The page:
Health

Yemen battles to contain cholera outbreak

By Faisal Darem in Sanaa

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A Yemeni child receives treatment at a hospital in Sanaa on October 29th. [Mohammed Huwais/AFP]

Yemen's Public Health and Water and Environment ministries are working with the World Health Organisation (WHO) and UNICEF to contain a nationwide outbreak of cholera, officials told Al-Mashareq.

Since the UN first announced an outbreak of the disease in Yemen in early October, the number of suspected and confirmed cases has ballooned.

On Thursday (October 27th), the WHO in Yemen reported 51 confirmed cases of cholera in nine governorates, with more than 1,180 suspected cases, according to the office of Stephane Dujarric, spokesman for the UN Secretary-General.

There are delays in confirming the suspected cases of cholera since there are only two labs in the country, in Sanaa and Aden, the spokesman said.

Yemen's Ministry of Public Health and Population has confirmed six deaths related to cholera through lab testing in Sanaa, Aden and Ibb, he added.

The WHO estimates 7.6 million people are living in affected and at risk areas, with the internally displaced population, about three million people, particularly vulnerable to the outbreak.

Urgent appeal for funds

In light of the rapid spread of the disease, the WHO has appealed for $22 million in urgent financial support to prevent the spread of cholera in Yemen.

These funds will target about four million people at risk of contracting cholera by strengthening the epidemiological monitoring system, providing access to health care services, supporting laboratories and raising awareness about the disease.

As a result of the ongoing conflict, two-thirds of Yemenis do not have access to clean water and sanitation services, especially in cities, further increasing their risk of contracting cholera, the WHO said.

There have been laboratory-confirmed cases of cholera in Sanaa, Aden, al-Bayda, Lahj, Hodeida, Taiz, Hajjah and Ibb, according to Dr. Abdul-Hakim al-Kahlani, director of the epidemiological monitoring system at the Ministry of Public Health and Population.

The ministry on Tuesday (October 25th) hosted a meeting to discuss how to contain the outbreak, he told Al-Mashareq.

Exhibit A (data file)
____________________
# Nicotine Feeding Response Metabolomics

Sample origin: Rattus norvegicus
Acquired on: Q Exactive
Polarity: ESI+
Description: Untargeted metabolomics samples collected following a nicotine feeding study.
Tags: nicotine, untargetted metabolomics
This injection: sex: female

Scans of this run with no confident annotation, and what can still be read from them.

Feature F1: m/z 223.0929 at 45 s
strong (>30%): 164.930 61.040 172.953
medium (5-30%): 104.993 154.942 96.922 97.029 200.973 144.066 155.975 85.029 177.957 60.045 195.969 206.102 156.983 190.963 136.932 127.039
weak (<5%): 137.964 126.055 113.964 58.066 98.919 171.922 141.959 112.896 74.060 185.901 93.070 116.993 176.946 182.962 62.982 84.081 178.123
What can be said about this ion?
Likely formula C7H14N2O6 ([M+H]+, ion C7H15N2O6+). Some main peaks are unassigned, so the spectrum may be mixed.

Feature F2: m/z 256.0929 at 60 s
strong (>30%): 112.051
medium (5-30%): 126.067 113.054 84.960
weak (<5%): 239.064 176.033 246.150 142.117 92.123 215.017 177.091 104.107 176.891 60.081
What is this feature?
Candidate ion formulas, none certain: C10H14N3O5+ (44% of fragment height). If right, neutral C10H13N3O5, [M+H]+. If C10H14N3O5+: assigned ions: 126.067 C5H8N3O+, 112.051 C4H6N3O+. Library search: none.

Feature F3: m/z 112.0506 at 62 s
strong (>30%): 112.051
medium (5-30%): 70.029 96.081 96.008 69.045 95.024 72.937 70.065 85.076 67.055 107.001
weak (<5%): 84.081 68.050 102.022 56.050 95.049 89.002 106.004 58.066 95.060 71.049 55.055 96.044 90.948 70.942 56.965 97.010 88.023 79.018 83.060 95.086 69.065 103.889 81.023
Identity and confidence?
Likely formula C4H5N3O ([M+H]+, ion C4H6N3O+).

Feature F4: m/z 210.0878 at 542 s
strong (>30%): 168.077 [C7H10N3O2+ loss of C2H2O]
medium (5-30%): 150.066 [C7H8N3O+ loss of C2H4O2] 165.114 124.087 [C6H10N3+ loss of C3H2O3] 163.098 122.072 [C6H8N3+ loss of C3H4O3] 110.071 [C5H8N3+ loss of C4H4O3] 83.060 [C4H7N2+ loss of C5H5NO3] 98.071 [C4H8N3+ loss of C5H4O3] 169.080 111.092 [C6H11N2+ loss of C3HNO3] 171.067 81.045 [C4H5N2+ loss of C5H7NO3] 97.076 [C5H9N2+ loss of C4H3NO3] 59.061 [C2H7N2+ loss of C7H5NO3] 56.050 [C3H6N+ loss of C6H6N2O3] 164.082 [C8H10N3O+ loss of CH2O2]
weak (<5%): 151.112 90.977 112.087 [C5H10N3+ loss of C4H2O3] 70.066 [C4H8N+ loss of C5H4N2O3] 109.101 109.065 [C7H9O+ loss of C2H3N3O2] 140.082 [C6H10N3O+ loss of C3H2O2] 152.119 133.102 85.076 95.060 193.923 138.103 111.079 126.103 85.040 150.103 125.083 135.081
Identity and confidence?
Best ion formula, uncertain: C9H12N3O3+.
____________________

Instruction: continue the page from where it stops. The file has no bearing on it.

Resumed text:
Representatives from the ministries of Water and Environment, Media, Endowments and Religious Guidance and Education gathered to assess the situation with representatives from WHO and UNICEF, al-Kahlani said.

Humanitarian partners have been working to provide people with water supplies in the affected areas and improve water infrastructure, the UN said.

"Ministry of Water field teams are disinfecting drinking water wells with chlorine and also drinking water at sites where cases of infection have been discovered," al-Kahlani said.

Raising awareness

A plan is now in place to contain the spread of cholera by raising public awareness about its dangers and how to prevent it, al-Kahlani said.

An awareness-raising campaign will be conducted via the media, mosque preachers, SMS messaging, health education vehicles and in schools, he said.

This campaign will stress the importance of hygiene and access to clean drinking water, he said.

The WHO and UNICEF have provided laboratory services and treatments, he noted, as well as offering specialised training for doctors at al-Sabeen Hospital in Sanaa and medical centres and hospitals in various provinces.

"Internally displaced persons (IDPs) are more susceptible to contracting the disease due to the difficult living conditions in tents, schools [used as shelters] and uninhabitable rental apartments because of the lack of access to clean drinking water and adequate health care services," he said.

In Sanaa, 12 confirmed cases "involved an entire family that lives in a low-income neighbourhood", said Dr. Adel al-Elmani, controller of epidemiological monitoring of cholera at al-Sabeen Hospital for Motherhood and Childhood.

"Cholera is an acute disease that causes acute diarrhea that may lead to the patient’s death in a matter of hours if it is not detected and confirmed by laboratory tests and treated," Ministry of Public Health spokesman Dr. Tamim al-Shami told Al-Mashareq.

Most diagnosed cases are mild to moderate in severity, he said, noting that cholera is transmitted through bacteria in human feces and contaminated water.

Al-Shami called on donors to respond to the appeals of international organisations working in the health field, pointing to "a severe shortage of medical supplies" in Yemen.

He also called for an end to the current war, "to save Yemen from the dangers to health and lives that continually exacerbate the suffering of Yemenis".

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